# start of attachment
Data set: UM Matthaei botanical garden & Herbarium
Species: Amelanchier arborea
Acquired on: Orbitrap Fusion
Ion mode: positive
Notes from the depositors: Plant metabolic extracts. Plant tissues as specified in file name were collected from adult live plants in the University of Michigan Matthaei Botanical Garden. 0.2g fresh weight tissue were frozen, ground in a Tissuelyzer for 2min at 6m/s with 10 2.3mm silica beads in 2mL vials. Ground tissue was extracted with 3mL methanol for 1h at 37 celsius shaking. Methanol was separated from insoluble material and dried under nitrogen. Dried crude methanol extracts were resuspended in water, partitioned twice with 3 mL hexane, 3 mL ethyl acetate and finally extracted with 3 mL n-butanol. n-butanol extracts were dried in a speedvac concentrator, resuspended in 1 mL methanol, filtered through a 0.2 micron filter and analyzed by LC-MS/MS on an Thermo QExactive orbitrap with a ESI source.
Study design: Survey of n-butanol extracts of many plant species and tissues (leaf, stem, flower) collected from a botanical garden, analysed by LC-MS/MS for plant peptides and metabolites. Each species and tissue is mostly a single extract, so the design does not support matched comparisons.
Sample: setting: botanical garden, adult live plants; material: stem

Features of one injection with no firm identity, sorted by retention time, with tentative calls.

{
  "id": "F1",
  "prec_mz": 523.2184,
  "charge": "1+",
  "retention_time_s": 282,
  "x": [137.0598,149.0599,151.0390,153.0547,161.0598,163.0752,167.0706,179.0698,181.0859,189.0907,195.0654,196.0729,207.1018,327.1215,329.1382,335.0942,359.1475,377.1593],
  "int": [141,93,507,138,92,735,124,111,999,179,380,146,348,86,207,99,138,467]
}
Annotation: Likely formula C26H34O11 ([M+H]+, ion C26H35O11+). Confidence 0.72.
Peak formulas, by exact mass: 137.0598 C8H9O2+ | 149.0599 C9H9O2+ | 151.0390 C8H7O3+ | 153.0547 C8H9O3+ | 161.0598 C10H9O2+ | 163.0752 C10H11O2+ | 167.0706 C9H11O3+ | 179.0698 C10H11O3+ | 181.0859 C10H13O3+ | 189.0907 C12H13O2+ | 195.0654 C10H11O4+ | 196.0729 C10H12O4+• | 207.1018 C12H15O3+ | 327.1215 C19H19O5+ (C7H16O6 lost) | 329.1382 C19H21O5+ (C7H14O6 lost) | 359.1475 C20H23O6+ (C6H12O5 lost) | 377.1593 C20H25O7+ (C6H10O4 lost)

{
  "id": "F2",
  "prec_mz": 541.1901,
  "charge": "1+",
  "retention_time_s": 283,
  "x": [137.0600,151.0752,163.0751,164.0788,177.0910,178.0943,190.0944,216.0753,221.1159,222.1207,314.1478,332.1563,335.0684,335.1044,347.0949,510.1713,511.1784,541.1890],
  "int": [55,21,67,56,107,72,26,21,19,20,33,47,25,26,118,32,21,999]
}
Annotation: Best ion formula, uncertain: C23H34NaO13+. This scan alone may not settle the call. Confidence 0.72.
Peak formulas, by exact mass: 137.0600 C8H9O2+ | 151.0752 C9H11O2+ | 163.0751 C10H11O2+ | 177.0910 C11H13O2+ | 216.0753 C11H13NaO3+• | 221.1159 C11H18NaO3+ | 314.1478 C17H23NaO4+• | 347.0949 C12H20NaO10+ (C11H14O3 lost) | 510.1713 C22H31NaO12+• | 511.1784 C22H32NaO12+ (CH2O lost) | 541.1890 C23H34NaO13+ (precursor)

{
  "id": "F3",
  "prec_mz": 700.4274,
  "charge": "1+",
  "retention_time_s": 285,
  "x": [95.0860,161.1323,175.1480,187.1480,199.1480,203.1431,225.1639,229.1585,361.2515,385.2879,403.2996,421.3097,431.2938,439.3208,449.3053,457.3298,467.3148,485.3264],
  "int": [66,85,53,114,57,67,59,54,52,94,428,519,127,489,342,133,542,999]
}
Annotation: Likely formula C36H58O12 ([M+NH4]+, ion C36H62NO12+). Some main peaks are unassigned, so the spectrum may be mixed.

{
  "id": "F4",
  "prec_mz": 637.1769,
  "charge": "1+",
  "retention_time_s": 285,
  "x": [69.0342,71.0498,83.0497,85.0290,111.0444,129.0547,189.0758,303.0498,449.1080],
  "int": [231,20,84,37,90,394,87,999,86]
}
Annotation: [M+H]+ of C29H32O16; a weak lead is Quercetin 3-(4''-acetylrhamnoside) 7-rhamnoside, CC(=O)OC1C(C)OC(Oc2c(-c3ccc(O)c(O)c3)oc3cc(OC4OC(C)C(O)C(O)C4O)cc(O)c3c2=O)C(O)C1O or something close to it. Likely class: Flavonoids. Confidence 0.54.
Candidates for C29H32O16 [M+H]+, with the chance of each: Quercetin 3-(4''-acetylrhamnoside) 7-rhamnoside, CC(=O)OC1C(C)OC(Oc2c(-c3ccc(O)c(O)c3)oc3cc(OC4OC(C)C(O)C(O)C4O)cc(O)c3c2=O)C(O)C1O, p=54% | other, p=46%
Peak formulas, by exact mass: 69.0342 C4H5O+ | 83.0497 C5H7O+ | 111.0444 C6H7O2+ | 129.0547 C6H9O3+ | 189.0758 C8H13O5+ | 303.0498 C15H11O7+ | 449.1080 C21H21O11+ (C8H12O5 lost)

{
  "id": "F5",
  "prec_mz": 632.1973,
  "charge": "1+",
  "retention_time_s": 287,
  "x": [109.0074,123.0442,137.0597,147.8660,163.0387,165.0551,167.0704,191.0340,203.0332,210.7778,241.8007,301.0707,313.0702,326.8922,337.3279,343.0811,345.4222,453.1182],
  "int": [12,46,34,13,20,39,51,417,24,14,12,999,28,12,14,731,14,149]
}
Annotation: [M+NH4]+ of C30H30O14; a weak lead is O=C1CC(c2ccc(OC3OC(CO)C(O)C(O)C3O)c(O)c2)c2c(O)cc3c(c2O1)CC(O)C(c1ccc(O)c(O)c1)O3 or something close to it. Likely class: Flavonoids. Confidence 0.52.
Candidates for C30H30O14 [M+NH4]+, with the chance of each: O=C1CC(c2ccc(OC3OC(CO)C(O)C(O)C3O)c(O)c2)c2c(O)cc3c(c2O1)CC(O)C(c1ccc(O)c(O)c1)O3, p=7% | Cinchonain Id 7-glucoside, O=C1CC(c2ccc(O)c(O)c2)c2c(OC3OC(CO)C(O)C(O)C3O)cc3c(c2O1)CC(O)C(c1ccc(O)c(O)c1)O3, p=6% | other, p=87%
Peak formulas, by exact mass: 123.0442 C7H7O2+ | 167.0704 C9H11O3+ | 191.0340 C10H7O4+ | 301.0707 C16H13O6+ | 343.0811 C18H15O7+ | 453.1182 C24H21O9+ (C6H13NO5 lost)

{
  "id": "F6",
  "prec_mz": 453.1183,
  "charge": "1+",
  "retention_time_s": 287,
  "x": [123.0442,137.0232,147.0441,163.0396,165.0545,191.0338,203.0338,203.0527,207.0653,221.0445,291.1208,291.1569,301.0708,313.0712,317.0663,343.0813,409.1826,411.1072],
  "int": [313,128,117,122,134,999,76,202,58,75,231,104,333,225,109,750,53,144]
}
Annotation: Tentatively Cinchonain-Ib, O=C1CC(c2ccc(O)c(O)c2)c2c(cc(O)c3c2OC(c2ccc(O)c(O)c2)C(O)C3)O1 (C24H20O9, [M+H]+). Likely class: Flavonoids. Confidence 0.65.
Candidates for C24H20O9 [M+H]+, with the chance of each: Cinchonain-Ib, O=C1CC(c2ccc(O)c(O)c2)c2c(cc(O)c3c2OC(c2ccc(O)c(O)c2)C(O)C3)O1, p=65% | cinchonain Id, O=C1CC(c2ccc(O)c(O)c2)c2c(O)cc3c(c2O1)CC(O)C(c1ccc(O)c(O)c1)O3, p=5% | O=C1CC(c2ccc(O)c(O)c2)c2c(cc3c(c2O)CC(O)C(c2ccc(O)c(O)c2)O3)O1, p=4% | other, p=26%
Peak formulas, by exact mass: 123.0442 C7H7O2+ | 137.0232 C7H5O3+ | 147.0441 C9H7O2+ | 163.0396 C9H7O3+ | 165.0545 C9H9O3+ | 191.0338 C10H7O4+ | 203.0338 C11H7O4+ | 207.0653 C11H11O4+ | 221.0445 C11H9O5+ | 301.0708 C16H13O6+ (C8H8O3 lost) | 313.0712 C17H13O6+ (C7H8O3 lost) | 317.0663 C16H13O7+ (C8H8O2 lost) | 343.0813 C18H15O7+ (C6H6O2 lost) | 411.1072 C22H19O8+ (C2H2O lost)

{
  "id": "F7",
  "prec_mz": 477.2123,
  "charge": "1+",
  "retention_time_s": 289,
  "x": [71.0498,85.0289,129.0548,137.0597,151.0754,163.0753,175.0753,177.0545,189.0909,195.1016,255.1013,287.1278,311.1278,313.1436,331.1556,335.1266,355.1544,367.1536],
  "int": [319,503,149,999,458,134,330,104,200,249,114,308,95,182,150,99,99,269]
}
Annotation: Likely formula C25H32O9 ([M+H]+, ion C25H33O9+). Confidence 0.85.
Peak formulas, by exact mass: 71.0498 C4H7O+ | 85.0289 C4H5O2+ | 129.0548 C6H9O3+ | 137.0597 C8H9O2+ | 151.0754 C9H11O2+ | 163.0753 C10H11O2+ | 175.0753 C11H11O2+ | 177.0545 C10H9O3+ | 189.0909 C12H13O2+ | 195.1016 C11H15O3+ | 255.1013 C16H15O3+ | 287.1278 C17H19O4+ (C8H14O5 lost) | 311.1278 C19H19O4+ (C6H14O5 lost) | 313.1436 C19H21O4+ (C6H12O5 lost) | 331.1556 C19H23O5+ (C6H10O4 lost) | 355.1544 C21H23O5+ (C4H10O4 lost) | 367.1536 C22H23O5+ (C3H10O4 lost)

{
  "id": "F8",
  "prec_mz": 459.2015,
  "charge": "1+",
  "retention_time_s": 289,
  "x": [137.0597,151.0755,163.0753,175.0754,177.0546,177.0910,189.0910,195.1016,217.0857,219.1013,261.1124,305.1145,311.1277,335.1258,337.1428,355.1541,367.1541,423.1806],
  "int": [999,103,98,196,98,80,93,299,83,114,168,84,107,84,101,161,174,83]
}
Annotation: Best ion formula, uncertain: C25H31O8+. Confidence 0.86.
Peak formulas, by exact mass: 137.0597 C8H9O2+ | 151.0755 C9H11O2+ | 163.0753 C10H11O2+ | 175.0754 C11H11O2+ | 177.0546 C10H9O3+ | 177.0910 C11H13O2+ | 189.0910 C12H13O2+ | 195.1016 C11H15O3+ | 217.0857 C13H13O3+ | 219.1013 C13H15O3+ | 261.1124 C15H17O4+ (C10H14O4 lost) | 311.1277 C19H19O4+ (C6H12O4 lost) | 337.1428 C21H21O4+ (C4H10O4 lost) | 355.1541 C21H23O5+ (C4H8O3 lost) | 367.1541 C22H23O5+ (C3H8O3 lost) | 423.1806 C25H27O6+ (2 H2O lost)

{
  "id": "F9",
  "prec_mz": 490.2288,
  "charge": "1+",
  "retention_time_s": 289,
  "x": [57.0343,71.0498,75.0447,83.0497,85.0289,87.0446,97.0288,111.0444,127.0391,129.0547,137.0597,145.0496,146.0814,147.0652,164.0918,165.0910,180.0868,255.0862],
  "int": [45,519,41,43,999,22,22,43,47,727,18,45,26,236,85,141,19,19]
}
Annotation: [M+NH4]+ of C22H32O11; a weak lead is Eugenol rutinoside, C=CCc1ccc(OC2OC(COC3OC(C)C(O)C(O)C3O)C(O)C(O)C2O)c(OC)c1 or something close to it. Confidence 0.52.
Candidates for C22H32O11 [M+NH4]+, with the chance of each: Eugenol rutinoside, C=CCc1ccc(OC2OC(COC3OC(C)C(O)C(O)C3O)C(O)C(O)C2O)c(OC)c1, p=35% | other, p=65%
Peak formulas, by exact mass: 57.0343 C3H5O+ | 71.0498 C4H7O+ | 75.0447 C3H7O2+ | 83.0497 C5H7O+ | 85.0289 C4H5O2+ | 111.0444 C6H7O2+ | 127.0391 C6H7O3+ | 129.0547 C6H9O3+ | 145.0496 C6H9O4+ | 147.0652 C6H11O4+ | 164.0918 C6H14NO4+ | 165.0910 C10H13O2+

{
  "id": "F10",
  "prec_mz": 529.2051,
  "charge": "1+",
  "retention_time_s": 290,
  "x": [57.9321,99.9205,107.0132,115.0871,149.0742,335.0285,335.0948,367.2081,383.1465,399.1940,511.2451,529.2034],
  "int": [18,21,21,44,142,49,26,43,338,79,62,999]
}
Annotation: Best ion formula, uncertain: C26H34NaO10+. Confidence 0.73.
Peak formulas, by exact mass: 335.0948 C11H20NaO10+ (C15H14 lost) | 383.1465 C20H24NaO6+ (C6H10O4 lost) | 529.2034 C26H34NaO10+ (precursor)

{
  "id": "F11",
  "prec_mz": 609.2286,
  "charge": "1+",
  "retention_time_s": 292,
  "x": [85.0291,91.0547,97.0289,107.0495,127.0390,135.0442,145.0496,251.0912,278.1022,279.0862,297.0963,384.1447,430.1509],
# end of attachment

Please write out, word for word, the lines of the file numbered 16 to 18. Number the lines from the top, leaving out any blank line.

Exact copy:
}
Annotation: Likely formula C26H34O11 ([M+H]+, ion C26H35O11+). Confidence 0.72.
Peak formulas, by exact mass: 137.0598 C8H9O2+ | 149.0599 C9H9O2+ | 151.0390 C8H7O3+ | 153.0547 C8H9O3+ | 161.0598 C10H9O2+ | 163.0752 C10H11O2+ | 167.0706 C9H11O3+ | 179.0698 C10H11O3+ | 181.0859 C10H13O3+ | 189.0907 C12H13O2+ | 195.0654 C10H11O4+ | 196.0729 C10H12O4+• | 207.1018 C12H15O3+ | 327.1215 C19H19O5+ (C7H16O6 lost) | 329.1382 C19H21O5+ (C7H14O6 lost) | 359.1475 C20H23O6+ (C6H12O5 lost) | 377.1593 C20H25O7+ (C6H10O4 lost)